Styles change and Parlours, Sitting Rooms, Drawing Rooms and Living Rooms, have all had their time in fashion and now are out of fashion. Nevertheless, large numbers of fine items of furniture have been made for these more formal spaces, and come in to restoration shops to gain a new life. On this page we feature a number of items we have worked on which still exude the elegance of their former position in the home.
The three tables above were all being placed in a museum featuring decor from the era of the 1860s. Above you see how they looked when we were finished. Below we show some of what needed to be done for each of the tables, though these pictures are all of the table to the right.
Each of these tables was originally glued with hide glue. Any joints which were sound and still holding securely, we left untouched. Most were loose and needed to be taken apart and reglued. The center photo shows the application of hide glue to a joint about to be glued. The third photo shows the technique we used in clamping these tables. We used a screw clamp to squeeze the joint tight and release excess glue, but used an elastic band--a bungee cord-- to hold the joint together while the glue set
When the gluing was done, we waxed and polished the tables to give the soft luster you see above.
The marble top for each table showed some staining which needed to be removed. We used a strong alkaline cleaner designed to work with marble. After allowing the marble to dry we then used fine sanding grits to remove the fine surface scratches which had accumulated over years of use. A final polishing and the marble was ready to be mounted on the table bases.
This radio cabinet was probably built around 1920. To the left you can see what it took nearly a century of use to do. To the right is what it took us a few days to do. A much better direction!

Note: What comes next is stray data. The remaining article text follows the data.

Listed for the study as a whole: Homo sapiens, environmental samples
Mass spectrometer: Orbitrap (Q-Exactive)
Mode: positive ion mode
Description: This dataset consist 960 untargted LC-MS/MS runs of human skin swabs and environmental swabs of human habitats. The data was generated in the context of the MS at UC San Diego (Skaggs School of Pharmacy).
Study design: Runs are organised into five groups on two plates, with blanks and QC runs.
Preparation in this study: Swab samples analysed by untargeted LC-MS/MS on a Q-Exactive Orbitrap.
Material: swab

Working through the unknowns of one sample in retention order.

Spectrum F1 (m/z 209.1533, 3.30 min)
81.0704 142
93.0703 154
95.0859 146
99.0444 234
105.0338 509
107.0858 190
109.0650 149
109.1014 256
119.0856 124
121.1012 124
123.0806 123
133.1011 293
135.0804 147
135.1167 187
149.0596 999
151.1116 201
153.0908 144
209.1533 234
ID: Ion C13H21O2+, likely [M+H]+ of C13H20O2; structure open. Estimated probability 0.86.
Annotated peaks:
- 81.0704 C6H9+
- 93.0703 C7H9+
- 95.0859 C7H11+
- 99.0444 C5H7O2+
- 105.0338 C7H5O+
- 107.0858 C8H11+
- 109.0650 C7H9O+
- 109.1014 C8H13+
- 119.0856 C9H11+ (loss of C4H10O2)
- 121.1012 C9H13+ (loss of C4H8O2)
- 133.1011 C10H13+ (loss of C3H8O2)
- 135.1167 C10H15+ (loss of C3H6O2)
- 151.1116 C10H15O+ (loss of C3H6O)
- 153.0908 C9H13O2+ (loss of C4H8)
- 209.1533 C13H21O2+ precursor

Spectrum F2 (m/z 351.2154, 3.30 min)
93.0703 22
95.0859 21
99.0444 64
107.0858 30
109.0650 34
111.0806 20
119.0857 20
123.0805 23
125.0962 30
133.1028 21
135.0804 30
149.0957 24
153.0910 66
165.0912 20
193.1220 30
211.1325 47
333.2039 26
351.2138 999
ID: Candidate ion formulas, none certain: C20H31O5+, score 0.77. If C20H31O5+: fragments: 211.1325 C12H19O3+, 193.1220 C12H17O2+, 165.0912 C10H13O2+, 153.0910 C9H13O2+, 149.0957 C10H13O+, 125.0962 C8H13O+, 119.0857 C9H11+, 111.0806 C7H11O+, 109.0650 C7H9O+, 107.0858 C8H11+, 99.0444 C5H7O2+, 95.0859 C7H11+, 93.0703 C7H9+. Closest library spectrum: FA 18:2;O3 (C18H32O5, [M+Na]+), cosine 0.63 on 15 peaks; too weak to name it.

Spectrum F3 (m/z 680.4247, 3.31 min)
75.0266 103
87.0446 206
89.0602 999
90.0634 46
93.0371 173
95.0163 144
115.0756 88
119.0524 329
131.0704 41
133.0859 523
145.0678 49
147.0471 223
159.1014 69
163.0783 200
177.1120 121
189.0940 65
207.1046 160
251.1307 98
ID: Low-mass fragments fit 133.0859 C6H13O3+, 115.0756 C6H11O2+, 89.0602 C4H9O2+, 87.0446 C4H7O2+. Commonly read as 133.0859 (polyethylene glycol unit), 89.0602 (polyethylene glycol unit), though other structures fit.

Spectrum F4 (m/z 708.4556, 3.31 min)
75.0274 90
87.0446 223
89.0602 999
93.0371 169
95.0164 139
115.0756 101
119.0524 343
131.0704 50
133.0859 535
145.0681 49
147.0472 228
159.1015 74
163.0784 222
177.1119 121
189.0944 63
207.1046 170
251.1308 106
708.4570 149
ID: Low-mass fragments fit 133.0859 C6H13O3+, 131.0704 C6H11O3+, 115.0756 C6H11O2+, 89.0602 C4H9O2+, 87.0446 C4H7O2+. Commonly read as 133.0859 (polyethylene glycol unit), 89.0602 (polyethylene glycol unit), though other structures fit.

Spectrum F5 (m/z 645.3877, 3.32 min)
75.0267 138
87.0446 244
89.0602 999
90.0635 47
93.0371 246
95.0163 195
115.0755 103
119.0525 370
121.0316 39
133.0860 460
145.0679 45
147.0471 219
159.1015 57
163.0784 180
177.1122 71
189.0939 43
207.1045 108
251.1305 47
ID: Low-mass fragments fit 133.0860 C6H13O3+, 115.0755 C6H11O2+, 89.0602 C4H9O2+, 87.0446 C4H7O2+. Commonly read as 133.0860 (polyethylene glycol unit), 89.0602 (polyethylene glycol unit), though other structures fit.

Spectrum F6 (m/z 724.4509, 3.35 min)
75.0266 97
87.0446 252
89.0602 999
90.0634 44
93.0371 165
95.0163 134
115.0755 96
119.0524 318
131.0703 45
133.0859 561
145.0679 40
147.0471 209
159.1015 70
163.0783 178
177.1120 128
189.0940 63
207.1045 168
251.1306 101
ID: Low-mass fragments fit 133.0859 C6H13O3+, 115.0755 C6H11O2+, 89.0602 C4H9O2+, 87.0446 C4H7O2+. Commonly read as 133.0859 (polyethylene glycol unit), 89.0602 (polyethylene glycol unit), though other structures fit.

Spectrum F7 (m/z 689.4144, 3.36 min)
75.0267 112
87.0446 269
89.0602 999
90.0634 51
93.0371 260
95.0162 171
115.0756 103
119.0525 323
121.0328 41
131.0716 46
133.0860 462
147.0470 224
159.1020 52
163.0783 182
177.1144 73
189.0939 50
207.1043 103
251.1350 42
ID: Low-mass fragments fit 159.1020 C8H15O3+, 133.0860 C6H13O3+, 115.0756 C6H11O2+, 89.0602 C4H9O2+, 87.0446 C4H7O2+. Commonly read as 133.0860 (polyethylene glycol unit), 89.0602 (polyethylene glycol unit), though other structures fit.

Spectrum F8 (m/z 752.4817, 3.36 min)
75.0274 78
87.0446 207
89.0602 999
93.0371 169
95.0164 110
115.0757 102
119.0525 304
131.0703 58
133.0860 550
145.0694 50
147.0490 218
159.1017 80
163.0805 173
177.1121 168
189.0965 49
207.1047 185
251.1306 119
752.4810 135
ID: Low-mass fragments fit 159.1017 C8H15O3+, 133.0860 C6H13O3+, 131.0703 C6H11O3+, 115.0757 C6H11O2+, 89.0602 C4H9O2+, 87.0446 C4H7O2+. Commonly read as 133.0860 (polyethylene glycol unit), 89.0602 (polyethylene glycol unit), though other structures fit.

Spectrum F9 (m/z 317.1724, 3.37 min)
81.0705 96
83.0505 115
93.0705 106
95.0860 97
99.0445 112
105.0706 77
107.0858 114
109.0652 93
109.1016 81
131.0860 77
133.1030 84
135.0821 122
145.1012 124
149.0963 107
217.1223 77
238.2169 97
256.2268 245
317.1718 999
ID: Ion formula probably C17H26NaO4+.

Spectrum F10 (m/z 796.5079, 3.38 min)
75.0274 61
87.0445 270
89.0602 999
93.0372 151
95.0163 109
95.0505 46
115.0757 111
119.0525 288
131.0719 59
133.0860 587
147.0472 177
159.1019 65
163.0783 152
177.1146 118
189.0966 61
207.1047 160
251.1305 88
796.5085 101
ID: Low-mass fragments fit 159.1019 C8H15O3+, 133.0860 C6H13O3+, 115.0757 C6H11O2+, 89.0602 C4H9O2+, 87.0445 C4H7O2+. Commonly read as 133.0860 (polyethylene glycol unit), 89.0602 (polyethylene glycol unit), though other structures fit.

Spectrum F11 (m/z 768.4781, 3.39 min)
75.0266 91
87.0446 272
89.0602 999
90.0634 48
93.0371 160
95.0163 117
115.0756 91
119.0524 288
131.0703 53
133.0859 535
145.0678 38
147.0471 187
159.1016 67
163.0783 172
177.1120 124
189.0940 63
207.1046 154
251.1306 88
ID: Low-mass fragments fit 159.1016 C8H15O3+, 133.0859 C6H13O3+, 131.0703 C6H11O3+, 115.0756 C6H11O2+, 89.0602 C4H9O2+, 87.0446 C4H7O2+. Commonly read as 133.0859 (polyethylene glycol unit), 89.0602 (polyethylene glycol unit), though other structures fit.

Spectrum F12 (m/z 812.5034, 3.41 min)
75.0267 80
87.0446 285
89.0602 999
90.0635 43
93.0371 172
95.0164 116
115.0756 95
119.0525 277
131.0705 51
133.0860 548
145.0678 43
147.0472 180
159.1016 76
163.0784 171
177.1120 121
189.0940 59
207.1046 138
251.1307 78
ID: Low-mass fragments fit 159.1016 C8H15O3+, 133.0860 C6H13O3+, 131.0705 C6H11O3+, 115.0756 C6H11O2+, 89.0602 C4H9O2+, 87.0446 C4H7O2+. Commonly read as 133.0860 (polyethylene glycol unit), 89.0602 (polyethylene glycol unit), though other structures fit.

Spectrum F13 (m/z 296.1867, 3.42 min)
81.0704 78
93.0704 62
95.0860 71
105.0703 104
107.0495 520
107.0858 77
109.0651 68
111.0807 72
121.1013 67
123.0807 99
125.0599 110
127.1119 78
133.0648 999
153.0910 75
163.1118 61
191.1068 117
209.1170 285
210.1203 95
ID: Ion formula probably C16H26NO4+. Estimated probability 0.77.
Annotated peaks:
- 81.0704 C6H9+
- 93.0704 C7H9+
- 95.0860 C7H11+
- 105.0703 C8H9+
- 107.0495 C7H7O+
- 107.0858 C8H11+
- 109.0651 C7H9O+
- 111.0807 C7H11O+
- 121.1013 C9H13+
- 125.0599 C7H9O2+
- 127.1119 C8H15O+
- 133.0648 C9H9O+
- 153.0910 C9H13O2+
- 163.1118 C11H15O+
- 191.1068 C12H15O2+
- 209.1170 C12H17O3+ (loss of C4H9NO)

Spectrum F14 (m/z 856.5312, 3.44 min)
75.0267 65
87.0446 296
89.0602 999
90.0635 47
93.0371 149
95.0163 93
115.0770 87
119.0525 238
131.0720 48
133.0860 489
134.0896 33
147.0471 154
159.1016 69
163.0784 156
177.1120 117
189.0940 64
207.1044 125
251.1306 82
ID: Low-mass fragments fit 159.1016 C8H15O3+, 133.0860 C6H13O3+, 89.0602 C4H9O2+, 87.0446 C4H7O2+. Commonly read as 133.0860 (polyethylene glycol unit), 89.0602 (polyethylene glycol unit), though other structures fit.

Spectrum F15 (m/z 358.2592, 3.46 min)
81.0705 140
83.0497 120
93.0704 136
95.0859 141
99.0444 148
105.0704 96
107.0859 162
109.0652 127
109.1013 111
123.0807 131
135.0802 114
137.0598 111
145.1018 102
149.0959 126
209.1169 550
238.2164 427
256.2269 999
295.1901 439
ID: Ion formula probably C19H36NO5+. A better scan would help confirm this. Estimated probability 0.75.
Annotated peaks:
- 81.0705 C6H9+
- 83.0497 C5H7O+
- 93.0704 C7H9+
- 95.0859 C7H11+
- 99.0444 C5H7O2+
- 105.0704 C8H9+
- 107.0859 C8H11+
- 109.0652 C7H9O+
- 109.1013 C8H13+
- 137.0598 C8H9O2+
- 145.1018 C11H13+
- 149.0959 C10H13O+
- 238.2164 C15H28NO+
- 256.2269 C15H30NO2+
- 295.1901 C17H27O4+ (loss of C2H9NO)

The interesting lines and patterns of this era of furniture is a delight. The warm browns work well with most decorating schemes. We have much better sources for our music however. The challenge for furniture like this is not the restoration we did, but figuring out what to do with it after the restoration is done. Many such piece become an interesting accent piece or a place to drop the mail.
The original veneer had long been missing from this top surface. The new veneer we attached was walnut.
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Now that you have seen what we have done for others, what can we do for you? CONTACTING AND FINDING US
The attractive table above had one flaw, a chip of the corner where circled above, was missing. We filled it and leveled the surface to blend. The challenge was to restore the color. We illustrate the three steps we took to complete this job and eliminate all evidence that this was ever flawed.
This should be obvious, the finished job is above. Below can be seen the wear that existed when it came in. The edge of the top shows much chipping and the gold paint was rubbed, chipped and fading unevenly. We used metal gilding pastes to restore all gilded parts to an even color and sheen. All was then coated with a clear finish.
Two things we love are transformations and beauty. This became a beautiful piece once the transformation in our shop was completed. Extensive repars to the veneer on the doors and some effectively applied accent colors and shading did the trick.
This beautiful cabinet had obvious damage to the top and numerous undesirable wear marks on other surfaces. We stripped and refinished the top, revealing the stunning striped grain pattern. We also cleaned, touched up, waxed and polished the remainder of the piece. It then looked much like it must have looked like when new.
These barrel chairs are as impressive in person as in photo. The lion heads, arm posts and front leg decorations were carved and painted. Those we touched up as needed. The seat rail and back decorations were ormolu.
This is an example of mid-twentieth century design, including the unfortunate experiment with molded plastic decorations, seen here both on the top and front sides–ruined if stripped with even mild strippers. We cleaned the piece, touched it up a bit and recoated it.
This chair isn't technically a living room item, though in some decors it could be. It is mainly interesting because of the two colors. Wicker (seat) and cane (arms and legs) take stain differently. This difference is due to two separate stains being used. Keeping the lines between the two is not easy.